Tackling Our Planet's Most Pressing Challenges at the Nexus of Human Well-Being and the Conservation of Nature
Our planet's population is nearing 7 billion. The nexus between human well-being and conservation of nature needs our attention more than ever.
That's why The Nature Conservancy (TNC), the Wildlife Conservation Society (WCS), and the National Center for Ecological Analysis and Synthesis (NCEAS) have announced the launch of SNAP (Science for Nature and People), a groundbreaking collaboration aimed at solving the world's most pressing conservation and human development challenges.
We announced the launch this week at the Clinton Global Initiative.
Lucia Forquera is one of many goat herders participating in a "green" cashmere project in Patagonia that protects local wildlife habitat. © Carolina Marull/WCS
As the world's population continues to grow, the need to address the correlation between nature and the food, water, energy and security needs of people has never been greater. With SNAP, our organizations are knocking down the traditional walls between disciplines, institutions, and sectors, and harnessing the scientific expertise on all our teams. SNAP will tackle high-profile problems where we see clear pathways to the implementation of solutions.
Our two first projects:
Western Amazonia: Balancing Infrastructure Development and Conservation of Waters, Wetlands, and Fisheries
The Amazon Basin is the largest river system in the world, and the Western Amazon contains the largest areas of flooded forests, and wetlands in the basin -- areas critical to food provision and drinking water for tens of millions of people as well as to subsistence and commercial fisheries. How might conservation of waters and wetlands and local food security and economies dependent on them be balanced with the large-scale infrastructure development already underway, such as roads and expanding agricultural frontiers and hydrocarbon exploitation, as well as planned dams needed to support the growing urban populations? The SNAP Western Amazonia Working Group will promote integrated river basin management and planning informed by science and "translated" into a language and format usable by decision-makers.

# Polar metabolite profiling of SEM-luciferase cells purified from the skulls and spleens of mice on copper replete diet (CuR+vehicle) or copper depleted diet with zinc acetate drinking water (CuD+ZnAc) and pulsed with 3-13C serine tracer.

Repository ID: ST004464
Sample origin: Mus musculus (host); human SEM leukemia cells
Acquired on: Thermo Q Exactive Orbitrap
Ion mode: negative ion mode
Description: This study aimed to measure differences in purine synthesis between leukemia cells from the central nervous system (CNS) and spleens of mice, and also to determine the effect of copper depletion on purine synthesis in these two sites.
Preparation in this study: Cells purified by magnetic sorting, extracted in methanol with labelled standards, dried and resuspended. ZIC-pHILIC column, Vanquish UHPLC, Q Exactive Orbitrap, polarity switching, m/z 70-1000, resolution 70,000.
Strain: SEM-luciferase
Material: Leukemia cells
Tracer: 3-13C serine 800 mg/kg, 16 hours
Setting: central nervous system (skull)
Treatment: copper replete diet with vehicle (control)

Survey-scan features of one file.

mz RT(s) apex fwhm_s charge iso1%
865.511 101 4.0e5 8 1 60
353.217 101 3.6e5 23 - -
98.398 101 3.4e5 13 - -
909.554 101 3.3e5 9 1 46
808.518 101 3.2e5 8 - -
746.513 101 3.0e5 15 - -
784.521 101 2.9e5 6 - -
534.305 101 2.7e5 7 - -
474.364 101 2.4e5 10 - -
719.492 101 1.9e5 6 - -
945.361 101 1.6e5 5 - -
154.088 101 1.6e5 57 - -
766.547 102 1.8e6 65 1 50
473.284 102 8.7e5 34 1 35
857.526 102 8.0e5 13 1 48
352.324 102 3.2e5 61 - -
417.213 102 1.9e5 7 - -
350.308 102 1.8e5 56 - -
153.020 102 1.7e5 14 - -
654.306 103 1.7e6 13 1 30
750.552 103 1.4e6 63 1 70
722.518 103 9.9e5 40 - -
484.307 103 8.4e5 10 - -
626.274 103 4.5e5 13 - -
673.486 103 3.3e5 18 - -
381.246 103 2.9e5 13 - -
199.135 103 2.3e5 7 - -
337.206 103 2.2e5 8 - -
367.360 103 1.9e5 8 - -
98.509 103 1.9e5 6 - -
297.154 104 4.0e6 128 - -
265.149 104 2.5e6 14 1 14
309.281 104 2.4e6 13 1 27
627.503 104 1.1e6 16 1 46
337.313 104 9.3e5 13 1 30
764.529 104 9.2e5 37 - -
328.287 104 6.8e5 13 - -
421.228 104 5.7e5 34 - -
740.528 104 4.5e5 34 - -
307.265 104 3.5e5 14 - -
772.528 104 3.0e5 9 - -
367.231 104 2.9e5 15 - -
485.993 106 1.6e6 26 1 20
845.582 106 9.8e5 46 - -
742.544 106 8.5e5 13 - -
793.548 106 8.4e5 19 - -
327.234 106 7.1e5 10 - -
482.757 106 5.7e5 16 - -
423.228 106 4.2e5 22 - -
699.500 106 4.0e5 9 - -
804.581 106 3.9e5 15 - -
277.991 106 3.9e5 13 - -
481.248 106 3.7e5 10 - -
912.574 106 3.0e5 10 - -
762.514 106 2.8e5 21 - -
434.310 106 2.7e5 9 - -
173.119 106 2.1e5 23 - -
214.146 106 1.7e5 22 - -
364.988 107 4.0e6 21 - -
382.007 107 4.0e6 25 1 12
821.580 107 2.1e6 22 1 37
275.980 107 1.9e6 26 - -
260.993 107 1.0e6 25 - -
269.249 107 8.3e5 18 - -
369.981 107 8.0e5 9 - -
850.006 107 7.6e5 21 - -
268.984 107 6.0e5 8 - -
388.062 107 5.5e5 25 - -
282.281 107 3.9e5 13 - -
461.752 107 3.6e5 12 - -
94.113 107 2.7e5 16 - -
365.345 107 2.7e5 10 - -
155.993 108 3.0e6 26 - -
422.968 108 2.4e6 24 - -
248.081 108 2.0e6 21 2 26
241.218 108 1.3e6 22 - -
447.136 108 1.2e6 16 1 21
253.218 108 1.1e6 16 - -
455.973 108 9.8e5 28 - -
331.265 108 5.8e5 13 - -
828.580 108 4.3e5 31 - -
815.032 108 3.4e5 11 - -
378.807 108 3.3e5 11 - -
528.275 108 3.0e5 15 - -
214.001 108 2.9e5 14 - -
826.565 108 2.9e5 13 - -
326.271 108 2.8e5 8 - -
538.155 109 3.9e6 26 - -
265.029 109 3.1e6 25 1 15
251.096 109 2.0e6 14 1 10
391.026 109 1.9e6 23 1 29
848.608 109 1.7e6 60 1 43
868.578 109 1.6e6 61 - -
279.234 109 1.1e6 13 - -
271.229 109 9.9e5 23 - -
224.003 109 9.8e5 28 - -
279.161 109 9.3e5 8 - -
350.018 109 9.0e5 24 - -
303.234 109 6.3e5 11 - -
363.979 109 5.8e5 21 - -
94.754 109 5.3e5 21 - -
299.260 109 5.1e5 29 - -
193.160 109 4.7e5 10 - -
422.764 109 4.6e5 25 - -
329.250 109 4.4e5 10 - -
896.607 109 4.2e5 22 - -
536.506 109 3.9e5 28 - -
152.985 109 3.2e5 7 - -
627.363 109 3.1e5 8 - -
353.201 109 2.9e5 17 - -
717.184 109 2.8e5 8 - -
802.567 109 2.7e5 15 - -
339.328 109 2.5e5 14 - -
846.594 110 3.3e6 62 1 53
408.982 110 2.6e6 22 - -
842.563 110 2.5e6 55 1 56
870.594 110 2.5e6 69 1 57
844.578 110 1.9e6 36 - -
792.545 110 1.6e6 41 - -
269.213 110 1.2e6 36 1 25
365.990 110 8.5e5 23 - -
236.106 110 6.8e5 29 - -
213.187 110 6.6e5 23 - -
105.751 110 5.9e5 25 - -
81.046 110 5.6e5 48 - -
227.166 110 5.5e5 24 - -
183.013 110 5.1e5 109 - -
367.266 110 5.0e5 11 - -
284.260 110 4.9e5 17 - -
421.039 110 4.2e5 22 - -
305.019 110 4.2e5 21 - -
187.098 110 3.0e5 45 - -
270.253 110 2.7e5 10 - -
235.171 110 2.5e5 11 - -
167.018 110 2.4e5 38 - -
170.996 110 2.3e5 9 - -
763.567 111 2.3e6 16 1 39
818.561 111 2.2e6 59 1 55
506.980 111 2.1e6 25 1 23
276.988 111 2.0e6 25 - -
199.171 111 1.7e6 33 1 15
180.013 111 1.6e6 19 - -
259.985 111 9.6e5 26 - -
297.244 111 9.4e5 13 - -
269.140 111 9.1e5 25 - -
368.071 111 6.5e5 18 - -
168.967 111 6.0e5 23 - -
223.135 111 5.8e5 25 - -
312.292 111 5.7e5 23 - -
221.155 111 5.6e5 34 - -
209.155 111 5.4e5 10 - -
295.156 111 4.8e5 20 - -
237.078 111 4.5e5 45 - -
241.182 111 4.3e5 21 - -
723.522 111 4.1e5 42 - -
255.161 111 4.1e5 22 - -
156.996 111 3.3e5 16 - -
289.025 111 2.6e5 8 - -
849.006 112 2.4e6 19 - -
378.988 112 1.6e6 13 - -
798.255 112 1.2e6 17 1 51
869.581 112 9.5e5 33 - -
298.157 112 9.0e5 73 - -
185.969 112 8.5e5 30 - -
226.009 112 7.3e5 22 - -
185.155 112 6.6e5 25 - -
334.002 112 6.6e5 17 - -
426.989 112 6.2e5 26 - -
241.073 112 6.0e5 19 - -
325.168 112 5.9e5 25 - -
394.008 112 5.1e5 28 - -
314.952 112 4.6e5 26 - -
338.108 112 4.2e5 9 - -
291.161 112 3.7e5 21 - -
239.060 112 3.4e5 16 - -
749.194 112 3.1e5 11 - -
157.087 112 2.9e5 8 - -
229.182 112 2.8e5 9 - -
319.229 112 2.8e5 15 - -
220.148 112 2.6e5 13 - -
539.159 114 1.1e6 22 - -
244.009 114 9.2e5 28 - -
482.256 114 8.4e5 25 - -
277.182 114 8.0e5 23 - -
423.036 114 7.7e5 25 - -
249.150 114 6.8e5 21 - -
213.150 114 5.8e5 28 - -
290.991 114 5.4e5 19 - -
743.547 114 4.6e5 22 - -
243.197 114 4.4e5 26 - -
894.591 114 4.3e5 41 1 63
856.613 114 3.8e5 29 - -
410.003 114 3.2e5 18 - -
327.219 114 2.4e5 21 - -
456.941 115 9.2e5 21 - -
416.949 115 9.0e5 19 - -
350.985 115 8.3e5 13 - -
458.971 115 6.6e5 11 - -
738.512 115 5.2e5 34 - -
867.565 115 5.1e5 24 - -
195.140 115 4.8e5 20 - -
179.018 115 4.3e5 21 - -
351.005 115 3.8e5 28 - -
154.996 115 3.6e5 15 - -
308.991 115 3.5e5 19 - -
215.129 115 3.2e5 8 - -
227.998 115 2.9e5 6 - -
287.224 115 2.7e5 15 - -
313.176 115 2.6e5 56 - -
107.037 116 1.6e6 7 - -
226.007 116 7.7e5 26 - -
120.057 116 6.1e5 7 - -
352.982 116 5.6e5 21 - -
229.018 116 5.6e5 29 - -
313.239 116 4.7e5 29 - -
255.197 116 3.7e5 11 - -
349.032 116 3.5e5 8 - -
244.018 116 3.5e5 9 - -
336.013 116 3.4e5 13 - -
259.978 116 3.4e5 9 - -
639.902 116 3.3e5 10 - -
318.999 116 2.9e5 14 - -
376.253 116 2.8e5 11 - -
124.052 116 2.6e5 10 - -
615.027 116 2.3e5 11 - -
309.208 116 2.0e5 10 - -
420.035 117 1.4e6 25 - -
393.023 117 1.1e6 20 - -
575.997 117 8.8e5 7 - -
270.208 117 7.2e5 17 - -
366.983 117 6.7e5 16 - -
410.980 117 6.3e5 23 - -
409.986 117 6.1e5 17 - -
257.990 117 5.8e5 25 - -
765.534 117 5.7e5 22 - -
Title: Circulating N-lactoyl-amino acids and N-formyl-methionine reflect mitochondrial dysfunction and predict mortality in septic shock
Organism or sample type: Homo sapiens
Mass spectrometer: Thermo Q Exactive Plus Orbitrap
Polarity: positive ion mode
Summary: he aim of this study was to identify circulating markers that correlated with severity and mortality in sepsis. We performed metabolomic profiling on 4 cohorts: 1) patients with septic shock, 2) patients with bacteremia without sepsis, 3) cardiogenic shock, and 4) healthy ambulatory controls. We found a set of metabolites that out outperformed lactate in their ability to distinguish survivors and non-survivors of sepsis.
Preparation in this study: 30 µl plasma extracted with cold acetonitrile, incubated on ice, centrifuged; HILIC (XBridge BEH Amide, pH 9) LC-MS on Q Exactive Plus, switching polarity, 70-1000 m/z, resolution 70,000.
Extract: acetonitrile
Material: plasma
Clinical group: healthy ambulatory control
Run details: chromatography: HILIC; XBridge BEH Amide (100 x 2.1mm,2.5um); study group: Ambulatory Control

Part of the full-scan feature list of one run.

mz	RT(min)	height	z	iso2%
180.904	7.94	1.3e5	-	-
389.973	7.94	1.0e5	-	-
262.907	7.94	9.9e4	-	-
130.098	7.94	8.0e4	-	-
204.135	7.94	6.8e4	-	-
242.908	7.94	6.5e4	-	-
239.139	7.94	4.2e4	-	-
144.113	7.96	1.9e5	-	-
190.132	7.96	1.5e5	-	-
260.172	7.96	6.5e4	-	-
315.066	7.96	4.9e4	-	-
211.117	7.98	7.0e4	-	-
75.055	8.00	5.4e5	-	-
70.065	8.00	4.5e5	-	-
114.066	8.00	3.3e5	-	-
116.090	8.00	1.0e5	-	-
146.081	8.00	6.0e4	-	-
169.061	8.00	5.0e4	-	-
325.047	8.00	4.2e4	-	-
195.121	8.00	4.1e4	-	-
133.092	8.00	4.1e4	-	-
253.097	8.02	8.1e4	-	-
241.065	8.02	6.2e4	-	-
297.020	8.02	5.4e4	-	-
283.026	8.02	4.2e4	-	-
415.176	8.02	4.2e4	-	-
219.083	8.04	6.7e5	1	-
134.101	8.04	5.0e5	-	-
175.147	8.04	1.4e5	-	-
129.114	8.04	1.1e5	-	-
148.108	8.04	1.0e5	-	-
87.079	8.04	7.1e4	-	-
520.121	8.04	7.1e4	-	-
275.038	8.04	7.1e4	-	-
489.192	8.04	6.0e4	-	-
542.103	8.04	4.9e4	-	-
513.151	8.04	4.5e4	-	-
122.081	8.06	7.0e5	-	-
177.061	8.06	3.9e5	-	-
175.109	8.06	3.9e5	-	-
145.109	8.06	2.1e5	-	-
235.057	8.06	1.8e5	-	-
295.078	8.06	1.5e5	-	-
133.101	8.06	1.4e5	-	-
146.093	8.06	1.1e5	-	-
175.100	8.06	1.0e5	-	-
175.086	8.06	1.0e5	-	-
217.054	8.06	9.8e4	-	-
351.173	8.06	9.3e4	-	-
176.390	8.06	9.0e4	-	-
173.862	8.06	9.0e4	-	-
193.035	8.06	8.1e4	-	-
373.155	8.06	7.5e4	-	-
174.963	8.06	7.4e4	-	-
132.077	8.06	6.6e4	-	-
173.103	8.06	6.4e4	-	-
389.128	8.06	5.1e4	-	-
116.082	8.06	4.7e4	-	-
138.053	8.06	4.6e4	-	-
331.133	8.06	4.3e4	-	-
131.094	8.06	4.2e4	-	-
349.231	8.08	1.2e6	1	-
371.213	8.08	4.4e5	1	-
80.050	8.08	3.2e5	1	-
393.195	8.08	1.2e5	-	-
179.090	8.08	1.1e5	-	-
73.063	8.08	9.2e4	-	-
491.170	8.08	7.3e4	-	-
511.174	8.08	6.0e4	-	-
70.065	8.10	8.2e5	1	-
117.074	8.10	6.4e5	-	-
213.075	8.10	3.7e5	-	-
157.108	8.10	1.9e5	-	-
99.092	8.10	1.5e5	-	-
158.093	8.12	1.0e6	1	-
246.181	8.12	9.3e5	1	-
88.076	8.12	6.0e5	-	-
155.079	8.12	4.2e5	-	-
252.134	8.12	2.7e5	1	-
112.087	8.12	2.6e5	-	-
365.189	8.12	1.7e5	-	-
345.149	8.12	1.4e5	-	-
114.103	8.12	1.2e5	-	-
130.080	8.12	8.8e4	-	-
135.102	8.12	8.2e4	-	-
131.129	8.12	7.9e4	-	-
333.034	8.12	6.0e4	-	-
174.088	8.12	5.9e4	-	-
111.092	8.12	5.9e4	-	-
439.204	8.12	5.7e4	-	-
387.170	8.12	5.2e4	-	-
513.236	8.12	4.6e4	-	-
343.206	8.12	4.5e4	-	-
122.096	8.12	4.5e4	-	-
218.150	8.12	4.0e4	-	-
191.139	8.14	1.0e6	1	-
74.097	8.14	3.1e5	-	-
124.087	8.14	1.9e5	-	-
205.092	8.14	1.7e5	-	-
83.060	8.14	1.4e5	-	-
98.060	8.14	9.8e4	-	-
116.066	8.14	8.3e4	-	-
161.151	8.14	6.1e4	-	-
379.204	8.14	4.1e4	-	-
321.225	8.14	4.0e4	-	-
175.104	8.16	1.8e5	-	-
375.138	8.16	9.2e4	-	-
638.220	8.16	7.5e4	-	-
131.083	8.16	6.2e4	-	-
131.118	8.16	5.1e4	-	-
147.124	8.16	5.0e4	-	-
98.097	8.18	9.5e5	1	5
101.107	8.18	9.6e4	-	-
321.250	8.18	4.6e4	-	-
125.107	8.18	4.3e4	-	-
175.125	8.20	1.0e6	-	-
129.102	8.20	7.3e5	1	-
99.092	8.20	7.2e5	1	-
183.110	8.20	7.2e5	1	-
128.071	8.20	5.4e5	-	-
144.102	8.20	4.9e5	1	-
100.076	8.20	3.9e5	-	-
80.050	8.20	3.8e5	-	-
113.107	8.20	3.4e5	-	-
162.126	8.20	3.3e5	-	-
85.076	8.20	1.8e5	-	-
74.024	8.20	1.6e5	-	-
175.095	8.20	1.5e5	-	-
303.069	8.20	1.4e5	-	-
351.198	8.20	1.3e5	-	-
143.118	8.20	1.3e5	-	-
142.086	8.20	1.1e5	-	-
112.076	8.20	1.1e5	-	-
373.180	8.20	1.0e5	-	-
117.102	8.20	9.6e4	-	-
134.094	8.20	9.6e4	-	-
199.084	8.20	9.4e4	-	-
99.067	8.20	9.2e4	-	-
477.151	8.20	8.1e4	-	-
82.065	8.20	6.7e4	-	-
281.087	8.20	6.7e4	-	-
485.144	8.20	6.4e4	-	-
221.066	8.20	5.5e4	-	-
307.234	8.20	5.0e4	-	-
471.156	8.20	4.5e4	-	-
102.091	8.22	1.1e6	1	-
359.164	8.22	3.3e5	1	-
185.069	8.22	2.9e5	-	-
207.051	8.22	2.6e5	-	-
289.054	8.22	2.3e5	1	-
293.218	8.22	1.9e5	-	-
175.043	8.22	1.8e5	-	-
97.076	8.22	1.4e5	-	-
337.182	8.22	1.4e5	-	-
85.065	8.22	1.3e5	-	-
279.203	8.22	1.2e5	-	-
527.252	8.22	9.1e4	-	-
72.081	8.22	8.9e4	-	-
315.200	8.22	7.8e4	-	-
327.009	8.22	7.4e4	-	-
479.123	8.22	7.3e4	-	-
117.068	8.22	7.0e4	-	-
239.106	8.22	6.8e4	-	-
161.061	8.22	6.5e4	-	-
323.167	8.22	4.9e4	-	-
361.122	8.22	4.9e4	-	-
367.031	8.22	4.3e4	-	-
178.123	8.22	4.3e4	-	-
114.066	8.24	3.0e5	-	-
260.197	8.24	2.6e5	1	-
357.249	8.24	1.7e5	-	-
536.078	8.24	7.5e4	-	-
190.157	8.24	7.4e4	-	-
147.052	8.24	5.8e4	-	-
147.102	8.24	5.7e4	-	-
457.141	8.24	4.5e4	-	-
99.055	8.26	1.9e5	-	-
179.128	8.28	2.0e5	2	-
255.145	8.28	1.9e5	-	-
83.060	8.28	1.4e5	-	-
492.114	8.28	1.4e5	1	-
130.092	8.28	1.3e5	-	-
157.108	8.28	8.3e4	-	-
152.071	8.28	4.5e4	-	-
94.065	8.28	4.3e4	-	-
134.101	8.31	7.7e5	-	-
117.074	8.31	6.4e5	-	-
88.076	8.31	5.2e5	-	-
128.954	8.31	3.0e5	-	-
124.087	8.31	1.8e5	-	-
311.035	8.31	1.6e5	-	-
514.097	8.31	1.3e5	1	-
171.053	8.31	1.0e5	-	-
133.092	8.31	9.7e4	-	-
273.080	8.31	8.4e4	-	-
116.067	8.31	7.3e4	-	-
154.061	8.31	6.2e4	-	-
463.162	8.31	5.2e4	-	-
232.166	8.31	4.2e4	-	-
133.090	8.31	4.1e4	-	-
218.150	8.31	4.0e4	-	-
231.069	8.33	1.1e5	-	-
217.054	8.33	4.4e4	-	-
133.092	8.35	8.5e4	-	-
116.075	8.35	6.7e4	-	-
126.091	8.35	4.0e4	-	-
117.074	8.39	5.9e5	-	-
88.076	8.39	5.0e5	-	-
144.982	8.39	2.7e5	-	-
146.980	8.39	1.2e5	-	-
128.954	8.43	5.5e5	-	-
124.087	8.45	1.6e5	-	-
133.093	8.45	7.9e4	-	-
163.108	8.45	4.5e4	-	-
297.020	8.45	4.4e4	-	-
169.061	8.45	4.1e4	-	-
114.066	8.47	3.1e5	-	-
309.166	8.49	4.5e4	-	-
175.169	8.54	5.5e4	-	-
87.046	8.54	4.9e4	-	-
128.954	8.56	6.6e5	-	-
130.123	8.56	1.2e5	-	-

SNAP seeks to balance infrastructure development in the Amazon Basin with the needs of local people. ©Julie Larsen Maher/WCS
Integrating Natural Defenses into Coastal Disaster Risk Reduction
The recent tsunami in Japan showed how even monumental built capital (levees, sea walls and artificial barrier islands) can be overcome by just one severe environmental event. Similarly, research and observations in the wake of recent hurricanes that have affected the Caribbean islands and the United States have demonstrated that natural systems can play critical roles in buffering people against coastal storm impacts. SNAP will focus on exploring how conserving existing coastal habitat and restoring what has been lost can help protect coastal communities and livelihoods from the impacts that result from storms - such as hydro-meteorological hazards like Hurricanes Sandy and Katrina and other extreme environmental events.
SNAP is leveraging the highly productive synthesis research model, using working groups first established by NCEAS, to find the solutions to these challenges.
Sustainable fishing practices benefit both wildlife and local livelihoods in coastal Madagascar. © Julie Larsen Maher/WCS
Together, the founders of SNAP have staff members in more than 65 countries, providing the capacity to actively test strategies that conserve nature and benefit people. The collaboration will soon be adding partners from the humanitarian sector to extend its expertise and reach.
As founders, WCS, TNC and NCEAS hope SNAP will become the go-to place for practitioners and policymakers from around the world to seek and find solutions to their most pressing problems around human well-being and the conservation of nature.